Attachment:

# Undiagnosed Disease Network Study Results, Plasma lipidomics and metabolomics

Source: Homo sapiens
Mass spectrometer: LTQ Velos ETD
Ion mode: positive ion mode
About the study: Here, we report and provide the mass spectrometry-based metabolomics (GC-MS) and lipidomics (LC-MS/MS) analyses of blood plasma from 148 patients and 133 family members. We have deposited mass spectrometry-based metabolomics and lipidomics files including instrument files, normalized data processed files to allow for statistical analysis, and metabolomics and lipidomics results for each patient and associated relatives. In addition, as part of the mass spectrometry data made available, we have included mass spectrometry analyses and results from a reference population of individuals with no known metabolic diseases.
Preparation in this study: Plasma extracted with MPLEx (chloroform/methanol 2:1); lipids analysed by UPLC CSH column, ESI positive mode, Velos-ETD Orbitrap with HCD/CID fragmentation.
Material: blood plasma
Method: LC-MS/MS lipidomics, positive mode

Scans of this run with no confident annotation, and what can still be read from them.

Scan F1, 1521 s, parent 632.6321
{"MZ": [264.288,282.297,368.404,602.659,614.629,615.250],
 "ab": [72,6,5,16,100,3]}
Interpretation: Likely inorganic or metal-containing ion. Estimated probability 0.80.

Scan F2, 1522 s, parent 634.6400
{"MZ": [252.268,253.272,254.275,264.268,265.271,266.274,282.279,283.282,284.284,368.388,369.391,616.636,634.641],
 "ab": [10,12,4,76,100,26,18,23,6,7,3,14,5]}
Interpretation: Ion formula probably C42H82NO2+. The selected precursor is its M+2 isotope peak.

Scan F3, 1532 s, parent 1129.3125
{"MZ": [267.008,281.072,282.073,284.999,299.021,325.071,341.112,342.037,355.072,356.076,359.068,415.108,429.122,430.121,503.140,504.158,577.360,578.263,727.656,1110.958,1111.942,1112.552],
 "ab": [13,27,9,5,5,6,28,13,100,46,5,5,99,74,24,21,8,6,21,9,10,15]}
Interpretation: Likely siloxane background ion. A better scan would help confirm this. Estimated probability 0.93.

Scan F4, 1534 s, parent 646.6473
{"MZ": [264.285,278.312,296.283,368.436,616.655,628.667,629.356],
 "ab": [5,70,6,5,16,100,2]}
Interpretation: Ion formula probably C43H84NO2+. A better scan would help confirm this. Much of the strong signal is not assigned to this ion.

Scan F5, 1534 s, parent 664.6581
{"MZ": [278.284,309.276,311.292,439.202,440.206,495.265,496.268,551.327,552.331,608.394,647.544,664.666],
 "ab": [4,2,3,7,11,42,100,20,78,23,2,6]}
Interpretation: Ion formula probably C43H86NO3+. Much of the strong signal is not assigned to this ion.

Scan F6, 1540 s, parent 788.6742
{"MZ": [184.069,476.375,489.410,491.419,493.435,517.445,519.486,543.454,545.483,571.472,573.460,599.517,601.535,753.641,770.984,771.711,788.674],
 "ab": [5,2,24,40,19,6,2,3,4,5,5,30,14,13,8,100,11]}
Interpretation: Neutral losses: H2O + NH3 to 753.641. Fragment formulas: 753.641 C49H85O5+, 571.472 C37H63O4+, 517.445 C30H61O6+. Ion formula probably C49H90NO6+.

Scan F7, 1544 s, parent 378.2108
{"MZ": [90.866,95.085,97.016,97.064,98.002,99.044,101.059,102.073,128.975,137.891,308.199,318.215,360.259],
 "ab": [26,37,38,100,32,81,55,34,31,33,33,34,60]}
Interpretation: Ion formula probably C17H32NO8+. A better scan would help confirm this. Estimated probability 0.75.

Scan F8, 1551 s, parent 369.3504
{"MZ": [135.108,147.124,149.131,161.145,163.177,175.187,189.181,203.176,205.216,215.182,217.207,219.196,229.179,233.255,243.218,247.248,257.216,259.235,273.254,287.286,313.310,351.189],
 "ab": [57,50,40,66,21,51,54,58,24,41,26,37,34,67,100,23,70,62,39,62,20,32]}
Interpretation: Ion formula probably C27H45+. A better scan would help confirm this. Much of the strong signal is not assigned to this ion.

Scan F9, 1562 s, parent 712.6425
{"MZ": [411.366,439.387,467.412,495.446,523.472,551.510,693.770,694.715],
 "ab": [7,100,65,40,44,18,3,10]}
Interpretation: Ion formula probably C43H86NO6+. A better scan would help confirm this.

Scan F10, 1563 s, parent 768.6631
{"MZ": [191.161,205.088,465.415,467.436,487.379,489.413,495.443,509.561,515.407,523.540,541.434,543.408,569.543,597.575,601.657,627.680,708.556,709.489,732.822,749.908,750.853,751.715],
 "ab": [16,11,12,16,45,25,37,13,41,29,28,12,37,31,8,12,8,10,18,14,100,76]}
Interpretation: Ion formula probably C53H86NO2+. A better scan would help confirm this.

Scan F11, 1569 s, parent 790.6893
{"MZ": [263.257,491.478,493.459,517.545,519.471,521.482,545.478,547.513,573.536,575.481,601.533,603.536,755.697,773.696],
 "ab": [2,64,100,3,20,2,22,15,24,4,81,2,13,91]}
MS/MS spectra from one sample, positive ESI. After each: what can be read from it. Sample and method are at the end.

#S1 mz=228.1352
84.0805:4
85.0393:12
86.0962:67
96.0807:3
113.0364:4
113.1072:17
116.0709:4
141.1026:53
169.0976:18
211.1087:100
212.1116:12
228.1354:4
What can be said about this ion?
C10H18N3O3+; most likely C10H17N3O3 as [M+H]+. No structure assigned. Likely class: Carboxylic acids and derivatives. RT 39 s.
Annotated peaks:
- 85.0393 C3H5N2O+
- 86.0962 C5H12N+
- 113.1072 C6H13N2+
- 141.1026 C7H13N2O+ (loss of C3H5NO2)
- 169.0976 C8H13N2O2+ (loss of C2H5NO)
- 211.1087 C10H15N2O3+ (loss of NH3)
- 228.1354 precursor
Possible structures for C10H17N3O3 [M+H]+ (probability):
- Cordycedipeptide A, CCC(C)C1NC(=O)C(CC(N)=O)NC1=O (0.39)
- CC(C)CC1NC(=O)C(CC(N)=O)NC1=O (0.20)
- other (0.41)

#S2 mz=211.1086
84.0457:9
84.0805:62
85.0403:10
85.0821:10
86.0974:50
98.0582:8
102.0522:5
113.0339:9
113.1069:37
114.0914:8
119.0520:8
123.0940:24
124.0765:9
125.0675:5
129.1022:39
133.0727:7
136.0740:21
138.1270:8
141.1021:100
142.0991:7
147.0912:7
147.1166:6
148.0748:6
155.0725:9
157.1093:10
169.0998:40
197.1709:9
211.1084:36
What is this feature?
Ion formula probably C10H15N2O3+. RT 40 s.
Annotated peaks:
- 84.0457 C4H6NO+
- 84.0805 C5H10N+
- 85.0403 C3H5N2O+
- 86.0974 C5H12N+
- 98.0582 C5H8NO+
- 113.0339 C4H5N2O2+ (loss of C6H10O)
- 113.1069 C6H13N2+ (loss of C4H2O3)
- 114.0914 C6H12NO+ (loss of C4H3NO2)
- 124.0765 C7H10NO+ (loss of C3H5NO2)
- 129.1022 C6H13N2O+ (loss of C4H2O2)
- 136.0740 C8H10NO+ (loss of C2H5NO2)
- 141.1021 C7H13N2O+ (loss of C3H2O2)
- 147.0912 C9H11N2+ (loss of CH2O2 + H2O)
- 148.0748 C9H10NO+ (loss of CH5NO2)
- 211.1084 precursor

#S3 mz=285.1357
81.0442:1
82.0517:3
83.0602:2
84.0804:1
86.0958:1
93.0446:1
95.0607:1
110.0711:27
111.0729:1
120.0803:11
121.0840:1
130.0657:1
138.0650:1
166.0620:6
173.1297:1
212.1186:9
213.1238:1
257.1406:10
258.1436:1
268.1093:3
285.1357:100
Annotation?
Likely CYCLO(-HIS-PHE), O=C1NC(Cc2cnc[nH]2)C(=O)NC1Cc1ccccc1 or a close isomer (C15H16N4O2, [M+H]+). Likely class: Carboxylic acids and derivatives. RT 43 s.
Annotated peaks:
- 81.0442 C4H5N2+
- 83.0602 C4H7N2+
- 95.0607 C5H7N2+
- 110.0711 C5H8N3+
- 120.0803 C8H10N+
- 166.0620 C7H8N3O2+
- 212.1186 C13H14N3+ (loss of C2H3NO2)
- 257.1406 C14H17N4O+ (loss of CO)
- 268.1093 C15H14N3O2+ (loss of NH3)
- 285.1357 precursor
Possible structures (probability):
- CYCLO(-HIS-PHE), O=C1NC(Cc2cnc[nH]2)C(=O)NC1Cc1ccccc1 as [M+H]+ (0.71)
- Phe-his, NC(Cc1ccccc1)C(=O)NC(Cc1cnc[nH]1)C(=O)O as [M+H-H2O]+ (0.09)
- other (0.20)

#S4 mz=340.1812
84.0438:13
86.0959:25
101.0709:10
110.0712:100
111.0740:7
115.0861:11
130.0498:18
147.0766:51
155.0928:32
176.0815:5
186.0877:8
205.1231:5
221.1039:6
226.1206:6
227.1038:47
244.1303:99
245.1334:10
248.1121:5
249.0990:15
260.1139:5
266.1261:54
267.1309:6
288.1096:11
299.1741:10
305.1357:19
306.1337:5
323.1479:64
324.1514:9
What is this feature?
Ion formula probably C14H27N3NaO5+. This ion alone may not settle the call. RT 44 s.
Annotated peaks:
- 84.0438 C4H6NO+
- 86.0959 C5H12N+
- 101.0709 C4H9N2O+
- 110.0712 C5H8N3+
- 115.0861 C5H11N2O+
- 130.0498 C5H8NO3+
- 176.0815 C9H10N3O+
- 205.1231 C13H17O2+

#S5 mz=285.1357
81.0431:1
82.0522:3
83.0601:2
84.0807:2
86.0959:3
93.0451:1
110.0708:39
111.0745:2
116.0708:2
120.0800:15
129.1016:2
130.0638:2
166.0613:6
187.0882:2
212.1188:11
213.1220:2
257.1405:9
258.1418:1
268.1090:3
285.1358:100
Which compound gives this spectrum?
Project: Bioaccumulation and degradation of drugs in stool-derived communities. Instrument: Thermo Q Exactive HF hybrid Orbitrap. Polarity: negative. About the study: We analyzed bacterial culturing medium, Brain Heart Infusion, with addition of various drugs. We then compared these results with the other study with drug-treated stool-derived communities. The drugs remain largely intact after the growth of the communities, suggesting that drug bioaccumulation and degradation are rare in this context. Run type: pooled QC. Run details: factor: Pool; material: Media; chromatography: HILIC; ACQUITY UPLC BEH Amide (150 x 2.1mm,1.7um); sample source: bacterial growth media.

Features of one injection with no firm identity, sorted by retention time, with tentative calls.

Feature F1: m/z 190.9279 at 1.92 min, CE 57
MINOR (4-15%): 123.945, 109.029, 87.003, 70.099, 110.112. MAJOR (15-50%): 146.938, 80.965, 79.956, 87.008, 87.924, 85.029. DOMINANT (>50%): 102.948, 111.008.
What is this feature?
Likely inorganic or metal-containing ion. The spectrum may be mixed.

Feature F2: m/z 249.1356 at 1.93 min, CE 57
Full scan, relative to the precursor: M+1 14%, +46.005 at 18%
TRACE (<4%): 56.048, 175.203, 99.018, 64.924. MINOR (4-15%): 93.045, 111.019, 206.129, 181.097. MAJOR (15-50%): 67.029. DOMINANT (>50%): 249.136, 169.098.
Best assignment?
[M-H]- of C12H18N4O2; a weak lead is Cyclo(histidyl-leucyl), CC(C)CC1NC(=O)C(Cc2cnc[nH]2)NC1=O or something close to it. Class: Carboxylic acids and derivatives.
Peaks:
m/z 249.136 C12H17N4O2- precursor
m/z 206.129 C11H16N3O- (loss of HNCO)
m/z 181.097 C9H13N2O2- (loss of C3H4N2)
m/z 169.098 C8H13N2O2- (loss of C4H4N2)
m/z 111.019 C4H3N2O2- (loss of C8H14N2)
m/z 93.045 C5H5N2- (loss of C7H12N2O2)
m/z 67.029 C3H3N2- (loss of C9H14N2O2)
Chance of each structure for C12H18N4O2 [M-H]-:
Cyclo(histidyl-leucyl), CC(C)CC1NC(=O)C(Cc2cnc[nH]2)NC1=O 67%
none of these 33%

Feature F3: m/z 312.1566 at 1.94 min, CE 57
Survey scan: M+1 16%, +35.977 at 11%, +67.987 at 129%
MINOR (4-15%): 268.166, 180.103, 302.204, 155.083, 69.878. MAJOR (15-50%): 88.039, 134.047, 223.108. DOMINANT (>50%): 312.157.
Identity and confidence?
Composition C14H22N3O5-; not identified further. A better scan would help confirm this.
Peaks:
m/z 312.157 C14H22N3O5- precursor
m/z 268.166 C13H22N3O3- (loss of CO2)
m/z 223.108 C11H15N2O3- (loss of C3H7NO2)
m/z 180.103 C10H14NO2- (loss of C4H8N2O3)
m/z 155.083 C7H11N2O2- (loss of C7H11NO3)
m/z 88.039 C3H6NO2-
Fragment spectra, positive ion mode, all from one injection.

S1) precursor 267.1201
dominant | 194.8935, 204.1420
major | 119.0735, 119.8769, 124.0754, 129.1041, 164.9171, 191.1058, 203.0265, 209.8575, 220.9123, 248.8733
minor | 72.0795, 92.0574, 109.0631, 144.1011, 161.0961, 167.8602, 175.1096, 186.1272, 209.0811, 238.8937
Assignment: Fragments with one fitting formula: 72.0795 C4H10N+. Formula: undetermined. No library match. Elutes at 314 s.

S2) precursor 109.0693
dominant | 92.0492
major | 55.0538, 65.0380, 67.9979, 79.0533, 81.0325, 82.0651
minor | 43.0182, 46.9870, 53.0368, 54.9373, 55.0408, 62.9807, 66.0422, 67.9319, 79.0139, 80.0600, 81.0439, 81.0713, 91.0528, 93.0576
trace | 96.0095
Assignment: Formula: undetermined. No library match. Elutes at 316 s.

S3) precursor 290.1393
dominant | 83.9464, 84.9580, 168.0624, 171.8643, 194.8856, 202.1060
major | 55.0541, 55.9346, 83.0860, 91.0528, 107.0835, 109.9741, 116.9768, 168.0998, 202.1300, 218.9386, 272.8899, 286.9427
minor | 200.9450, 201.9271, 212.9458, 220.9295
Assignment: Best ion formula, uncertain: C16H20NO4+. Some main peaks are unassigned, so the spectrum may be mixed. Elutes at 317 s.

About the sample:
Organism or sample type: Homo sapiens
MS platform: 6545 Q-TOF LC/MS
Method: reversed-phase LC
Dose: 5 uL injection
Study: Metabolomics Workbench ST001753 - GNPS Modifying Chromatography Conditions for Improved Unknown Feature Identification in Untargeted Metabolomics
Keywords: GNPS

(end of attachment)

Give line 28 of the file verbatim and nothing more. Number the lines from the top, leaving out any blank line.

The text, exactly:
 "ab": [4,2,3,7,11,42,100,20,78,23,2,6]}